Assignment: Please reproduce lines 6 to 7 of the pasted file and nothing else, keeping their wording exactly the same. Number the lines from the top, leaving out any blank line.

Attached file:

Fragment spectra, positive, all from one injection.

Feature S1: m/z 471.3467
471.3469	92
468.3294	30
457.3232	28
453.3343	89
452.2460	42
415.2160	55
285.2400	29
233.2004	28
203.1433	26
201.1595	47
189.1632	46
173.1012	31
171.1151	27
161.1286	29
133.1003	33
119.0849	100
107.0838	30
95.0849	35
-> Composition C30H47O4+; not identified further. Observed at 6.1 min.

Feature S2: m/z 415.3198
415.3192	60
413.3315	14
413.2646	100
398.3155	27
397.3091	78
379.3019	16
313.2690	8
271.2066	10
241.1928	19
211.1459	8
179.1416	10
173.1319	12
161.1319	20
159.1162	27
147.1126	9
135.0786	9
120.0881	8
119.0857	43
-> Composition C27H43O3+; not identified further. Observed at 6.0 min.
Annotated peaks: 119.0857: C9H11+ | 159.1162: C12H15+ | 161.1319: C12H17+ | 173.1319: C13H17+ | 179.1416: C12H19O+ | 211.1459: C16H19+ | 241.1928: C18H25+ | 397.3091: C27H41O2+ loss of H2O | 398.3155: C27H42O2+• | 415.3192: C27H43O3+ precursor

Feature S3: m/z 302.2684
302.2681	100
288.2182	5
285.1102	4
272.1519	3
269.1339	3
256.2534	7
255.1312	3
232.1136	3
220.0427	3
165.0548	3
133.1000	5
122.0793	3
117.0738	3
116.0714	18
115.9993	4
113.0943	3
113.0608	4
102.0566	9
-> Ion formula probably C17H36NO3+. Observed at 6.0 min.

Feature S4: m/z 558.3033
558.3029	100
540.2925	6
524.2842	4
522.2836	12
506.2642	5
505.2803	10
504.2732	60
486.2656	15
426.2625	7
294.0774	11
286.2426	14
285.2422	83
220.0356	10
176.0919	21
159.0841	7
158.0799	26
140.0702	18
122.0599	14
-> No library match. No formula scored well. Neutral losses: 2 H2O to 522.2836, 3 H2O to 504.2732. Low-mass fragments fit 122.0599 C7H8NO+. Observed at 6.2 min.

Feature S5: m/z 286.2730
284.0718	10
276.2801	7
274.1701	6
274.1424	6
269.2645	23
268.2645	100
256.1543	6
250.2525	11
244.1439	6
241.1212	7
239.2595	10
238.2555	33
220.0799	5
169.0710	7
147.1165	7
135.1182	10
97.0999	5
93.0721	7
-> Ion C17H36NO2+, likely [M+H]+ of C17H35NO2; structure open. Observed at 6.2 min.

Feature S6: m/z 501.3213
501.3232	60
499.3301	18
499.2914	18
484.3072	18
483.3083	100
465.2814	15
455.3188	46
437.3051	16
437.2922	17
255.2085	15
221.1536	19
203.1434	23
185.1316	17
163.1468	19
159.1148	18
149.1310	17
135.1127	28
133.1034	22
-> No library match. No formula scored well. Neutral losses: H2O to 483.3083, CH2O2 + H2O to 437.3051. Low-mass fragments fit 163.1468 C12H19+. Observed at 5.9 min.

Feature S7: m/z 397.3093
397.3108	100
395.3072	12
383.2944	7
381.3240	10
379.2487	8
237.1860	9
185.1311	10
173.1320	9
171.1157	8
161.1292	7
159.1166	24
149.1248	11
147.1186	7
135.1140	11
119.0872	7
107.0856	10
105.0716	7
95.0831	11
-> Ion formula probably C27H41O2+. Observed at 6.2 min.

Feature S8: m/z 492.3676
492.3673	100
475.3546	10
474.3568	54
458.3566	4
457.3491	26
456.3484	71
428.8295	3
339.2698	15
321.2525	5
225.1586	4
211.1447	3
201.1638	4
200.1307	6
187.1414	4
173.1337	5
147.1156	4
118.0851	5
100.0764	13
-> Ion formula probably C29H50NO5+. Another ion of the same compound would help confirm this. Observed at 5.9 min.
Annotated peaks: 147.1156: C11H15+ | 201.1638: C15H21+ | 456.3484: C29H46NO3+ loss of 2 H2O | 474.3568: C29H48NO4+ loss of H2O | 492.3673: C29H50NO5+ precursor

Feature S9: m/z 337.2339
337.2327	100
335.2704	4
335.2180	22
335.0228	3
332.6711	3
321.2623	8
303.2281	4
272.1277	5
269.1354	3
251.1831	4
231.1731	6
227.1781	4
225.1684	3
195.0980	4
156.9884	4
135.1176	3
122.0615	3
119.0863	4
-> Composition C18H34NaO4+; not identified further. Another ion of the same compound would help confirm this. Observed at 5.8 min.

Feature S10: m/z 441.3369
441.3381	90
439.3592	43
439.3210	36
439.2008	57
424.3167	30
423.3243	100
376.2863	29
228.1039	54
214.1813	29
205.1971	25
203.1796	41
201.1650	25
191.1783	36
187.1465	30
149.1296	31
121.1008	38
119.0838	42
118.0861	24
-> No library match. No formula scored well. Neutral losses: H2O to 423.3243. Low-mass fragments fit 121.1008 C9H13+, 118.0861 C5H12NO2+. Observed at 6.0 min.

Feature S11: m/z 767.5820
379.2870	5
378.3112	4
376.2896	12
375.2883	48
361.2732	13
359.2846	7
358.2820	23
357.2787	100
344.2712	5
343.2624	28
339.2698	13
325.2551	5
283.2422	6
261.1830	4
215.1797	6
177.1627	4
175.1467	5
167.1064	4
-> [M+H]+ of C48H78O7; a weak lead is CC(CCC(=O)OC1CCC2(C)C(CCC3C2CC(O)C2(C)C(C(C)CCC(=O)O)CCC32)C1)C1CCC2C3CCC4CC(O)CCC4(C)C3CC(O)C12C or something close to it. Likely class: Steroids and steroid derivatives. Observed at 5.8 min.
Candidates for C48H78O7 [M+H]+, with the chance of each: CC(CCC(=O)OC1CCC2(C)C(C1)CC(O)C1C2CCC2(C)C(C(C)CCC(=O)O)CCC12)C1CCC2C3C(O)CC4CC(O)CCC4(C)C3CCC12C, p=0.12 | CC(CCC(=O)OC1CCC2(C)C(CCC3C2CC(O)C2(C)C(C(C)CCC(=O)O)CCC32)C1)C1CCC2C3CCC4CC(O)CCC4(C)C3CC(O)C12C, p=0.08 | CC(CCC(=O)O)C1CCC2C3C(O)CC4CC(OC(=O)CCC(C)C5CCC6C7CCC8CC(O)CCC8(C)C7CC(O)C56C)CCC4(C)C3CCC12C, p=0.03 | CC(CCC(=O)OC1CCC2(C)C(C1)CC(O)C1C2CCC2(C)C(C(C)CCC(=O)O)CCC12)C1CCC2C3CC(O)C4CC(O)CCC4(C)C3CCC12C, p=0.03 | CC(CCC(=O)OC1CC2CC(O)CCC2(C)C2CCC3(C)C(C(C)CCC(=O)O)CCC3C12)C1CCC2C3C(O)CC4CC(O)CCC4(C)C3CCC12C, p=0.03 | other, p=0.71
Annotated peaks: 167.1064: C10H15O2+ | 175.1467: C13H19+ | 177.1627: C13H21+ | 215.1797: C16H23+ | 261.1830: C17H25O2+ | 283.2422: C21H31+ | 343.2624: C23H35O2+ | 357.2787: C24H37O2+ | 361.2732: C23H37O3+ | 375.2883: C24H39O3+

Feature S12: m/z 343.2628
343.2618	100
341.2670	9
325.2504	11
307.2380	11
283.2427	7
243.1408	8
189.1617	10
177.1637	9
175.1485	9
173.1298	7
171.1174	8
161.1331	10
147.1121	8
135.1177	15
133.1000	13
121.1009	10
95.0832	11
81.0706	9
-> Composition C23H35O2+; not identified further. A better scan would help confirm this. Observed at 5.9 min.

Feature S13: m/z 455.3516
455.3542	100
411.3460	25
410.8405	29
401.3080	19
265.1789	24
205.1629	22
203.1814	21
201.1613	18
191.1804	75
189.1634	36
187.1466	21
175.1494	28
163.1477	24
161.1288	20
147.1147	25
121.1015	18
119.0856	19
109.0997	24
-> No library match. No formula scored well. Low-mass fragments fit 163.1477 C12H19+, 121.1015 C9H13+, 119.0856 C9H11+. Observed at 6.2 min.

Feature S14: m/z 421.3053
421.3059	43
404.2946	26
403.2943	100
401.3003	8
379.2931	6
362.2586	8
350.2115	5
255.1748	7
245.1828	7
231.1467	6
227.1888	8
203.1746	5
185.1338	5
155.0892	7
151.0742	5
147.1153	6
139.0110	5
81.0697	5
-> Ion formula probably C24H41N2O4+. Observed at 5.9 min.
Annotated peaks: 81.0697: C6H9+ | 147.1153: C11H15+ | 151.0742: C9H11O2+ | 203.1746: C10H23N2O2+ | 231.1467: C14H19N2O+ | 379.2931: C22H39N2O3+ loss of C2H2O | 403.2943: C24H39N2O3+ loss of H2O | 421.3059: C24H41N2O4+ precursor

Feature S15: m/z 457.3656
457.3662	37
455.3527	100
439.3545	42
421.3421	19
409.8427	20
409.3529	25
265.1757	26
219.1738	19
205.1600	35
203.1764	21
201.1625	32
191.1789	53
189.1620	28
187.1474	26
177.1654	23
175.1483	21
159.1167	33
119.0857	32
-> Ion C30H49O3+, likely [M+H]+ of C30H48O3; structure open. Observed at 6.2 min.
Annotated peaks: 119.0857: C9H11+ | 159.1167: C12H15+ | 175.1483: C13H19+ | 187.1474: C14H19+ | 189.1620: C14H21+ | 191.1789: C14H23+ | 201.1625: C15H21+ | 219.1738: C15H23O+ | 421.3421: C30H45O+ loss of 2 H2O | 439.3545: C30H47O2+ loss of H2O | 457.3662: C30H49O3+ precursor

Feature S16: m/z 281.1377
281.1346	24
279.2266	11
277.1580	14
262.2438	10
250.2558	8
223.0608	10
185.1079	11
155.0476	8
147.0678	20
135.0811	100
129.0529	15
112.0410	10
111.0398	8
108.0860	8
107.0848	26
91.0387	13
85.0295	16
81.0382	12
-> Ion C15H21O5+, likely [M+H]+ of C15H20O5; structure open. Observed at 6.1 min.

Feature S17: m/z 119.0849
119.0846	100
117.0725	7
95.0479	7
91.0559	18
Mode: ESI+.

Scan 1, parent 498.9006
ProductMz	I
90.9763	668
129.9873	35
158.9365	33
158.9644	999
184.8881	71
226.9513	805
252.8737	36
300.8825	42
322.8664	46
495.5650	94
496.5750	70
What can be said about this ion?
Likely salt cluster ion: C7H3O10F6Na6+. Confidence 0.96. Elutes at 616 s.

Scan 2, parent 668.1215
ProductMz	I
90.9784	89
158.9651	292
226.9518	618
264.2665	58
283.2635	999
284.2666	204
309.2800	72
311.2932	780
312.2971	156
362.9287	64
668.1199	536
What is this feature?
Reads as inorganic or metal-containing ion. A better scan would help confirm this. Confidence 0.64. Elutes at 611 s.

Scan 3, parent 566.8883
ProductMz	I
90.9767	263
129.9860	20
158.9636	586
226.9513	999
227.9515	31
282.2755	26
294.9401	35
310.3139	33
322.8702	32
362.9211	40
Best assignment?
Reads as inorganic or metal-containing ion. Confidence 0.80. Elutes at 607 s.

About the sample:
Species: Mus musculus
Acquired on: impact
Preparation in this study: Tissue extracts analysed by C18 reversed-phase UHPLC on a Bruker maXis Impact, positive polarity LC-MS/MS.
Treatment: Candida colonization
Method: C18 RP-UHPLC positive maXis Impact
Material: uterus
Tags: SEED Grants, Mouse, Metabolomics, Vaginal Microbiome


453.3343	89
452.2460	42